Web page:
Dive Report: Coronado Islands 11/6/05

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Posted by Dick J on November 10, 2005 at 17:18:48:

Every once in a while itís nice to depart from the same old same-old and try something new. For Southern California divers accustomed to the usual fare of Catalina Island , San Clemente Island, or the more northerly Channel Islands, one such opportunity for change is a trip to the Coronado Islands, just south of the US/Mexico border.

The Coronados are a group of isolated, rocky islands about 10 miles off the coast of Baja California, halfway between Tijuana and Ensenada. There are two principal islands in this group - North Coronado and South Coronado, plus a number of smaller, rocky islets located to the northwest of South Coronado. North Coronado is the smallest of the major islands, and for practical purposes is uninhabited; the larger South Island hosts an outpost of the Mexican Navy. Given the remoteness, and the desolate appearance of these islands, itís easy to imagine that being posted here is not on the list of Top 10 Favorite Places for Mexican sailors.

The close proximity of San Diego to the Coronados means that these islands are within easy reach of a day trip on a San Diego-based dive boat. Recently I took such a trip aboard the Lois Ann, operating out of Mission Bay. The Lois Ann is a relatively compact boat, carrying a maximum of twenty divers. What the Lois Ann lacks in spaciousness and amenities, however, is made up for quite nicely by the pleasant and helpful crew: owner/captain/cook/dishwasher Randy, and boat operations manager/divemaster/deckhand Carl. Captain Randyís site briefings were detailed, and given with contagious enthusiasm and humor. Carlís attention to customer service was no less than amazing: imagine having a dive boat offer to fill your tank and top off your pony bottle, AFTER the last dive of the day, while the boat returns to port Ė what a concept!

Itís about an hour and forty-five minute cruise from Mission Bay to North Coronado Island. On the day that I visited the Coronados, the sky was obscured by a low-lying cloud deck which hung around for most of the time we were there. It was exciting to watch the steep, rugged form of North Coronado slowly appear out of the mist as we approached the lee (East) side of the island. Our first dive was at The Arch, near the southern tip of North Coronado. Itís possible to go deep at this site Ė 100ft+ but given the overcast sky it seemed like staying relatively shallow would provide better opportunities for macro photography. After the obligatory swim-through of the arch, most of the first dive was spent searching for small creatures. Typical Channel Island reef fish species are abundant, and there are a few invertebrates to find for those with patience and a sharp eye. I spotted my very first Porterís Chromodorid nudibranch on this trip, barely a half-inch in length, feeding in a surge-swept crevice.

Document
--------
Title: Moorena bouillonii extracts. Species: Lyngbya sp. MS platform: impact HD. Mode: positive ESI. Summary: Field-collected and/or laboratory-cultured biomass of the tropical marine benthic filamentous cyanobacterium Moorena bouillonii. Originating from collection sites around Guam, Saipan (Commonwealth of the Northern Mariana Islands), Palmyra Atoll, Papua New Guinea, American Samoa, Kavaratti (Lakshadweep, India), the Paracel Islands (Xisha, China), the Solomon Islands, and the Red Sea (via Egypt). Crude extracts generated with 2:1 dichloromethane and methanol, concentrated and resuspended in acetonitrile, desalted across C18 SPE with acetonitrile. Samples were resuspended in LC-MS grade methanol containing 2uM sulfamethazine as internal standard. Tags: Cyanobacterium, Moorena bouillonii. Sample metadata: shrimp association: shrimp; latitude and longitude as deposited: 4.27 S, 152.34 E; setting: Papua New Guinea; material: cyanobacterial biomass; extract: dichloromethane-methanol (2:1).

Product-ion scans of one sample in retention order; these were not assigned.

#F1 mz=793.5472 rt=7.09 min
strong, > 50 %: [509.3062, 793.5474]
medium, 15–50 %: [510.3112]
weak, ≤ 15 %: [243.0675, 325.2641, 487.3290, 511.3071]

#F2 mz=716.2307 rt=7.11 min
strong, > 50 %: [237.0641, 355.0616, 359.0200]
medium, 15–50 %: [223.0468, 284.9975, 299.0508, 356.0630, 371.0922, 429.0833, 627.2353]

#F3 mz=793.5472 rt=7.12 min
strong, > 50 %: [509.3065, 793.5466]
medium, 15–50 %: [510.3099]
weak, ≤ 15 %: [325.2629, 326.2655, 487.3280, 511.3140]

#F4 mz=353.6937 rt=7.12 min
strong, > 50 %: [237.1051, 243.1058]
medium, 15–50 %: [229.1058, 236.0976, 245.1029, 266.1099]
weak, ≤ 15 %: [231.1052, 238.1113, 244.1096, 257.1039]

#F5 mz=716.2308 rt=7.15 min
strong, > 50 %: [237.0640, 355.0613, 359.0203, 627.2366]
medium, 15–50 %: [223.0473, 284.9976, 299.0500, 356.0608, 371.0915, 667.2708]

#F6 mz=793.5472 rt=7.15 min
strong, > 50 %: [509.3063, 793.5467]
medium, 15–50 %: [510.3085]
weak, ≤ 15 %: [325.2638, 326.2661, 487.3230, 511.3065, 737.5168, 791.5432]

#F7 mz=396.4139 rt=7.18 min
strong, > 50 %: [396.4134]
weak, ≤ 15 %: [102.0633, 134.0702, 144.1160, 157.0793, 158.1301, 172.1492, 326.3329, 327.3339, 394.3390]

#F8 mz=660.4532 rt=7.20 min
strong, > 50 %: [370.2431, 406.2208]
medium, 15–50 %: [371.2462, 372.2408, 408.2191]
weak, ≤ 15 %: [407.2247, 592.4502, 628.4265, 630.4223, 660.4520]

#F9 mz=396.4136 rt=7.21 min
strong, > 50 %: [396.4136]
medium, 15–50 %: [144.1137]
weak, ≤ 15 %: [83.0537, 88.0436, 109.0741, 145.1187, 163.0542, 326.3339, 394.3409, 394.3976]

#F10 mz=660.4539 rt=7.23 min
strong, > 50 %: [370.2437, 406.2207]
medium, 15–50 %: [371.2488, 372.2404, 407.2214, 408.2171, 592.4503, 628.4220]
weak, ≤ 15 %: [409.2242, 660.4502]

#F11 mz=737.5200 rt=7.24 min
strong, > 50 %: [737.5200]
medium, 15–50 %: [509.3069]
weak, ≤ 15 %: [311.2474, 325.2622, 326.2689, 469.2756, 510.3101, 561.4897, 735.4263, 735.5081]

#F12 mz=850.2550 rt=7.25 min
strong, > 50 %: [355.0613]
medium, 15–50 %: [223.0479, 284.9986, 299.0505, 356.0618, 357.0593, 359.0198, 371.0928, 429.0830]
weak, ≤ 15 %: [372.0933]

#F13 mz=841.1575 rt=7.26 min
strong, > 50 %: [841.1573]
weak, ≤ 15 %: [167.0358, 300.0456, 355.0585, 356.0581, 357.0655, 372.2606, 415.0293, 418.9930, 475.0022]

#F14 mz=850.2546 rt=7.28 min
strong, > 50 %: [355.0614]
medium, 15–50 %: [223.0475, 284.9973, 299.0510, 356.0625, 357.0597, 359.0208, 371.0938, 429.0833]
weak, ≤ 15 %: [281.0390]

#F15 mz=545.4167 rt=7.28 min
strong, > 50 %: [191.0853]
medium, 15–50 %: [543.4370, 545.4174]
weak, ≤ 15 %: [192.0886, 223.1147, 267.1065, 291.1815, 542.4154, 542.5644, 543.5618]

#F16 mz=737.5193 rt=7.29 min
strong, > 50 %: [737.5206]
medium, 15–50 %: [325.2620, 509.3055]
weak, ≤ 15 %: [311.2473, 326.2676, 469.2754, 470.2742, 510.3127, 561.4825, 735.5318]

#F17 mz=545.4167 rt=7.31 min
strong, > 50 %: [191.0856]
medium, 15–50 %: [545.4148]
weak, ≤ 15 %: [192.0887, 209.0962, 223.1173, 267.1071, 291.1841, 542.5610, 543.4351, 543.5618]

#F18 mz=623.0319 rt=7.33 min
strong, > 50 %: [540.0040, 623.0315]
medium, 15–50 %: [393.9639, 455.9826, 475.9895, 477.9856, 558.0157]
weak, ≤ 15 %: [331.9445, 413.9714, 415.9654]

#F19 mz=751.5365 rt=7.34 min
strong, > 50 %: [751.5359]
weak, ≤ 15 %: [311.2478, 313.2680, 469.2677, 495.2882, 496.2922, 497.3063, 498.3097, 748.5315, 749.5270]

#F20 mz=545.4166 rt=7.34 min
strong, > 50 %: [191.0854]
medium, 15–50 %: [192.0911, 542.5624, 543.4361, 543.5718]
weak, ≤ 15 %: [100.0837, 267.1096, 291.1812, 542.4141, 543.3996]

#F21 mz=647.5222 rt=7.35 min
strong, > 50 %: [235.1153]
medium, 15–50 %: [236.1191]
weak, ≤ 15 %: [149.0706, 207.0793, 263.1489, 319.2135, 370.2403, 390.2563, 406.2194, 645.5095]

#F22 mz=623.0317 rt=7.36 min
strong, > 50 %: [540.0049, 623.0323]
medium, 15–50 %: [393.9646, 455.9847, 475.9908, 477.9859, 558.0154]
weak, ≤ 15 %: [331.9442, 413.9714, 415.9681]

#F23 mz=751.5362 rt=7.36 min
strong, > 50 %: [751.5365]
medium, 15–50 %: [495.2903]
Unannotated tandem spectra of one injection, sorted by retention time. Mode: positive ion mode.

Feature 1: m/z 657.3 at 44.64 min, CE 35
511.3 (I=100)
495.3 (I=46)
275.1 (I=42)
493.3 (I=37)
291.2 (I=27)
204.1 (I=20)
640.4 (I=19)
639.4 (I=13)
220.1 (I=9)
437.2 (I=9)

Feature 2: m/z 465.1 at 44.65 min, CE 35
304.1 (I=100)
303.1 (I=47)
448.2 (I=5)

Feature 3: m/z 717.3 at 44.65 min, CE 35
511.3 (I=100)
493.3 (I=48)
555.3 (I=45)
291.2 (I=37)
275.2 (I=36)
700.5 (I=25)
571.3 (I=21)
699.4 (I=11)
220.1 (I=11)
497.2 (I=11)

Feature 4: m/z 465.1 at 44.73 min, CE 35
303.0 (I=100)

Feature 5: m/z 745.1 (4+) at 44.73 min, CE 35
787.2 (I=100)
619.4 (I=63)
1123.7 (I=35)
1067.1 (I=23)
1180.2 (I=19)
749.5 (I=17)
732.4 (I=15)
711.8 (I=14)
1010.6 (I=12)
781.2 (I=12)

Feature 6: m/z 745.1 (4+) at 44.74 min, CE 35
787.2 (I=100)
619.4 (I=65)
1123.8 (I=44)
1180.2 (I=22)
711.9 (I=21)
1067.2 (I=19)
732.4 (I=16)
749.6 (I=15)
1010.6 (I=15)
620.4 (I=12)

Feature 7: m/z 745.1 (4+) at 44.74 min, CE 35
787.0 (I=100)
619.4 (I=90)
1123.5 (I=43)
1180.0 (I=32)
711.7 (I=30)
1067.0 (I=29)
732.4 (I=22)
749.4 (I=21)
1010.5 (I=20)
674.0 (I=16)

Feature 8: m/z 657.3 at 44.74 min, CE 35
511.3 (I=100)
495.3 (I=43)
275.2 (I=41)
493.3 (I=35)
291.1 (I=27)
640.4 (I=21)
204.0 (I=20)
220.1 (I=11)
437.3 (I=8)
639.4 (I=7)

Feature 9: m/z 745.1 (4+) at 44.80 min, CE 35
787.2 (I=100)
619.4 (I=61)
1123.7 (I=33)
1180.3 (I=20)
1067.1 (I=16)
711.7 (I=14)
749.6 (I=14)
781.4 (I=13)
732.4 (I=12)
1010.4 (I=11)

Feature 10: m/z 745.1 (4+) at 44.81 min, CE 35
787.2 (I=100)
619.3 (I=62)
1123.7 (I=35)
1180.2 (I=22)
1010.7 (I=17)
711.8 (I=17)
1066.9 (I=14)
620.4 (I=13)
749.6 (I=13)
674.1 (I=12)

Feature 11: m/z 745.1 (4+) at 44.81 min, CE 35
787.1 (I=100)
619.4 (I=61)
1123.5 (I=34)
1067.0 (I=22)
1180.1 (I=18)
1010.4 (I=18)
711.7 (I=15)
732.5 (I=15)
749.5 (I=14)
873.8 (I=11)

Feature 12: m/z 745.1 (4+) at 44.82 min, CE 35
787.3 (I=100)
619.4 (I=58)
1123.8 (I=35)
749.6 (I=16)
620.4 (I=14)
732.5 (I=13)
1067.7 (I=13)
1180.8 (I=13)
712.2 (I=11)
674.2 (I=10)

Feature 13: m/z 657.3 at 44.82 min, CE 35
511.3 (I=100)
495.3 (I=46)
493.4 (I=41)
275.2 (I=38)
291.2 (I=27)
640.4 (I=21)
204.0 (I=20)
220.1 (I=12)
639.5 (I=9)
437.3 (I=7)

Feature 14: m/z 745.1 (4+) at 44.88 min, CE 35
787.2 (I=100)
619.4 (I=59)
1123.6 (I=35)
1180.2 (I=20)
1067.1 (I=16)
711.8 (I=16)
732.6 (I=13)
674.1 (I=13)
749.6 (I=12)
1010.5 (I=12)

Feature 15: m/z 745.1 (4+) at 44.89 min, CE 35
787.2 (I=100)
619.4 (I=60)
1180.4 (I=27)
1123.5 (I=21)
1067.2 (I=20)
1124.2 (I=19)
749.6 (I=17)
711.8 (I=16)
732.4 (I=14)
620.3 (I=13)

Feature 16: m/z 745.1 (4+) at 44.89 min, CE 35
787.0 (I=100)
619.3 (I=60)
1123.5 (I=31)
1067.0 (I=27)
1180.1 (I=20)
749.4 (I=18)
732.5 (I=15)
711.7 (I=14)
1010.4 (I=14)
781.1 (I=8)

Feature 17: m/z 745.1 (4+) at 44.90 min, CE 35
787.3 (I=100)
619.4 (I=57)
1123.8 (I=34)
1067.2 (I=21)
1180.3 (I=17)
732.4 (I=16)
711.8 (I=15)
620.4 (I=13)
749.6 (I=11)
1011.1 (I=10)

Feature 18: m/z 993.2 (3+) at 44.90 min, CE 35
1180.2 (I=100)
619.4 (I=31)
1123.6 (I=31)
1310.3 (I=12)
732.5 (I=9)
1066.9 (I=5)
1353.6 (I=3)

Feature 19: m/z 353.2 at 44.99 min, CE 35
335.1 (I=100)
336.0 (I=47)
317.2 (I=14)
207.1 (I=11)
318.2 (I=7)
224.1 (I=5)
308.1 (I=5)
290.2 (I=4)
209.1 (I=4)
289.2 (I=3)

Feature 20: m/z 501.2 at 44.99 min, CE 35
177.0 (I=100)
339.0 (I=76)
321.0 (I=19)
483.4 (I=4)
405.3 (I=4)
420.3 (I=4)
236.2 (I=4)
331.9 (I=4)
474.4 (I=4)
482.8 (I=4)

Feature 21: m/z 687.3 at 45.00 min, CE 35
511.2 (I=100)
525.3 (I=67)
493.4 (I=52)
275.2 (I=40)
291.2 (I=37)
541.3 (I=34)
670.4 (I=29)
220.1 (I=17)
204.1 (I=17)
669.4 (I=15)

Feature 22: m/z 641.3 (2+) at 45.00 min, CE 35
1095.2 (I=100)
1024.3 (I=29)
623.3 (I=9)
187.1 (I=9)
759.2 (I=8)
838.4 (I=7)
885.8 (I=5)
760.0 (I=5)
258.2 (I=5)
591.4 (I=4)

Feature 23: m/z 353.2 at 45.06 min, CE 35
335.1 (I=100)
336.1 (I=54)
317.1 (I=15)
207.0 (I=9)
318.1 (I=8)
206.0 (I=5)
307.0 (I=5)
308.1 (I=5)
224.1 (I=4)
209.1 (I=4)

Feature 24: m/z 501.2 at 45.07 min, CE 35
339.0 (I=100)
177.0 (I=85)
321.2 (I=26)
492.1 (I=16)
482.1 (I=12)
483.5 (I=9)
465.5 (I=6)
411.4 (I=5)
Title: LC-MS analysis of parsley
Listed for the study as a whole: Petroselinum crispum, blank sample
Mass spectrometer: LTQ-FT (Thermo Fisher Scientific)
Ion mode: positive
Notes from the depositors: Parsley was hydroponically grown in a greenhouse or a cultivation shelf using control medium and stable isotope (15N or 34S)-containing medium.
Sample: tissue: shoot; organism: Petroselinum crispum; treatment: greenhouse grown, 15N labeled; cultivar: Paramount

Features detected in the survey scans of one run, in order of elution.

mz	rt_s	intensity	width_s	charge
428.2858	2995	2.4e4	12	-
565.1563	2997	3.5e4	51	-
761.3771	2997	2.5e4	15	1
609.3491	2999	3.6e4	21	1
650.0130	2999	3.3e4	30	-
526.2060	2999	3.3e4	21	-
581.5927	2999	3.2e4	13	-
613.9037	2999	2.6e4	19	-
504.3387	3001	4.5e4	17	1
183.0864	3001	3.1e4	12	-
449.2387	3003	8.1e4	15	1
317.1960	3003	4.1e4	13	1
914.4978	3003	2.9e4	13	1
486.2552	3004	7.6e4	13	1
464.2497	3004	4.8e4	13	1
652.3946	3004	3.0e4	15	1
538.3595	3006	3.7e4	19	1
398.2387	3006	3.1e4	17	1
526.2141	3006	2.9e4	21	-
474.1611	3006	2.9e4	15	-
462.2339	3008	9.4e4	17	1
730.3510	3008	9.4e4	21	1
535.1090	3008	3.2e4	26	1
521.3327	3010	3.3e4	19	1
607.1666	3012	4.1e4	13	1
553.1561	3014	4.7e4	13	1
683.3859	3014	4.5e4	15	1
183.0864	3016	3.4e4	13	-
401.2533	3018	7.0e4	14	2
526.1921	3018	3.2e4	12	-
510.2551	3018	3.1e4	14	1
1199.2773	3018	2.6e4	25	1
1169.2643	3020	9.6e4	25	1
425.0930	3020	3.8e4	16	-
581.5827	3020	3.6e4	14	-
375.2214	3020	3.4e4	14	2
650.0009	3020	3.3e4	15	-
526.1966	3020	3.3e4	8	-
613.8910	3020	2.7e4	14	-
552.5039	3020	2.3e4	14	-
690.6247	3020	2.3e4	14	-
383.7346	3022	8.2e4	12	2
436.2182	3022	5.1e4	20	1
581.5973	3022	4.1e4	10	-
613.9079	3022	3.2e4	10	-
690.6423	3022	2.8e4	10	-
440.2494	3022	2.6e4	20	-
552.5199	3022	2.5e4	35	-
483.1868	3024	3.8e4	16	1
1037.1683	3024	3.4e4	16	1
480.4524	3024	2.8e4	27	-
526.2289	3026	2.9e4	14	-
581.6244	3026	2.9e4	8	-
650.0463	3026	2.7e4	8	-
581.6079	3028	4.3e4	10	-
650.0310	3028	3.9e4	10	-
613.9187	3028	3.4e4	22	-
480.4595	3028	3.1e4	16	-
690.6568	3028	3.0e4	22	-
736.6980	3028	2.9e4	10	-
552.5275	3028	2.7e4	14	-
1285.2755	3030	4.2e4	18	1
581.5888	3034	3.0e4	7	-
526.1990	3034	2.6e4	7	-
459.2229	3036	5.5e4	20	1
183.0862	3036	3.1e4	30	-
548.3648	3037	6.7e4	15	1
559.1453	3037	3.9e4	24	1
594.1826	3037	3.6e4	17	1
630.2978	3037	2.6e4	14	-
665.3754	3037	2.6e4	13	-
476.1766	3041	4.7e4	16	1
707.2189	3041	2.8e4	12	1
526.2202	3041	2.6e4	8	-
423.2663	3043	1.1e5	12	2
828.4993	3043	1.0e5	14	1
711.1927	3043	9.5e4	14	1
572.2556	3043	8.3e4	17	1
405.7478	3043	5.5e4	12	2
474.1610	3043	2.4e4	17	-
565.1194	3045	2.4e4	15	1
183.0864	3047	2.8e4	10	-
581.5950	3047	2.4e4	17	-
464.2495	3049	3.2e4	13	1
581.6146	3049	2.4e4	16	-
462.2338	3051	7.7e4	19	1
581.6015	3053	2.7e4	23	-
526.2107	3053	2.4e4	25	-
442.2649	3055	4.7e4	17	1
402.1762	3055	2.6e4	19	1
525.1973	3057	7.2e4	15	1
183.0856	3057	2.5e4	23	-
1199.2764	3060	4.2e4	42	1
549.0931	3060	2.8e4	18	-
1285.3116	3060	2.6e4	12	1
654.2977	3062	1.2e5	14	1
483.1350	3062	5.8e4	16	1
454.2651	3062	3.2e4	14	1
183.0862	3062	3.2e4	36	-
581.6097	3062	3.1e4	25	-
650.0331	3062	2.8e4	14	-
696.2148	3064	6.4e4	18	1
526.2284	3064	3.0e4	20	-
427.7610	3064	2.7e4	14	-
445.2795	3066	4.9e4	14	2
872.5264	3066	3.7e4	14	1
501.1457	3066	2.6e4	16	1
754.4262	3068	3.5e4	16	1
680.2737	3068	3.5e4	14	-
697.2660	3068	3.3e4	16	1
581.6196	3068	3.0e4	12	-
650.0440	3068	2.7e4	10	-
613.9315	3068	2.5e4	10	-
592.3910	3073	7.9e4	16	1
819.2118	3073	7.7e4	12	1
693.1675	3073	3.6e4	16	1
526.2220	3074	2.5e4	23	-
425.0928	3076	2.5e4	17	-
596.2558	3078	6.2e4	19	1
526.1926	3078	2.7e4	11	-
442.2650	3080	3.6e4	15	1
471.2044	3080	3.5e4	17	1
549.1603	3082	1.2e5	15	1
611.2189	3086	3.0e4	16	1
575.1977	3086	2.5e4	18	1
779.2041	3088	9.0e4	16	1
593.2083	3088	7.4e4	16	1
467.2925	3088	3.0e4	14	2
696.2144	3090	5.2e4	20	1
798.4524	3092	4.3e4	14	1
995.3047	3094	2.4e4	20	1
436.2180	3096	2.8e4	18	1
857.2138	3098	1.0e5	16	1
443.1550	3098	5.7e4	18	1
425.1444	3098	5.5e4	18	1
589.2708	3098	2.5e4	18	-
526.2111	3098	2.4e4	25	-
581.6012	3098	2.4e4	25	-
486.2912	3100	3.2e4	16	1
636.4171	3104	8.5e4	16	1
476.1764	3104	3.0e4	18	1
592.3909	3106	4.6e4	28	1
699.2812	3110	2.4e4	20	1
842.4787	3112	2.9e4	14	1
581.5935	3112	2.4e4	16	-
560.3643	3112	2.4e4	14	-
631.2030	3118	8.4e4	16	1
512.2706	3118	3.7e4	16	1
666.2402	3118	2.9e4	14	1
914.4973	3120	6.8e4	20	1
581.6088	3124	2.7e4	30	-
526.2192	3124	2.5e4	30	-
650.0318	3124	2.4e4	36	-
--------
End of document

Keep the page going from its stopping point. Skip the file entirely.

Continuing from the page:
There was a fair amount of surge at all sites visited that day, so visibility was limited to 30ft maximum, and was often closer to 15ft if there were sea lions frolicking nearby. The water was surprisingly cold for being this far south Ė 56 degrees F; it was nice to be in a dry suit during these dives which lasted anywhere from 60 to 85 minutes.

The Lois Ann was repositioned to Lobster Shack Cove for the second dive, also situated on the lee side of North Island. This site has a number of interesting features to explore including mini-walls, and a small wreck in about 60ft of water, approximately 150 yards offshore. Most divers were fortunate to be entertained by the friendly and rather mischievous sea lions which inhabit this cove. The external strobe unit on my camera became the preferred chew toy for several playful sea lions, and they also seemed to get pleasure out of gnawing on the strobe arm and the camera housingís lens port. Itís hard to get upset with such endearing creatures: no harm was done beyond a few teeth marks in the soft plastic of the strobe casing.

After laying out a spread of sandwiches on the dive deck, Captain Randy guided the Lois Ann across the channel between the North and South islands and anchored in a shallow bay ringed by several rocky islets, off the South Island. We were given the option of doing two short dives or one long dive at this site, before picking up anchor and heading for home. I opted for the long dive and spent nearly ninety minutes poking my head into nooks and crannies from one end of the bay to the other. There were stretches of the reef that looked like prime territory for nudibranchs Ė feathery algae anchored to the rocks in areas with plenty of water movement. Sure enough, I found what appeared to be a colony of several dozen Stearnís Aeolids (another personal first) grazing across the algae-encrusted rock. Problem was, they were concentrated in a small area mid-way up a 20ft wall, in a surge channel. It was an exercise in utter frustration trying to photograph these colorful, one-inch long creatures while being swept along the wall by the swift surge. But as any nudibranch aficionado knows, tricky photography just comes with the territory.

Based on the broad smiles and happy chatter following the last dive of the day, itís a safe bet to say that this was a good day of diving for all on board the Lois Ann. I know that I felt a twinge of sorrow after leaving our last anchorage and watching the islands fade on the horizon behind us. Returning to the Coronado Islands sometime soon is definitely on my diving itinerary.

A link to photos taken on this trip is found below. All underwater photos were taken with a 60mm macro lens, including the sea lion shots.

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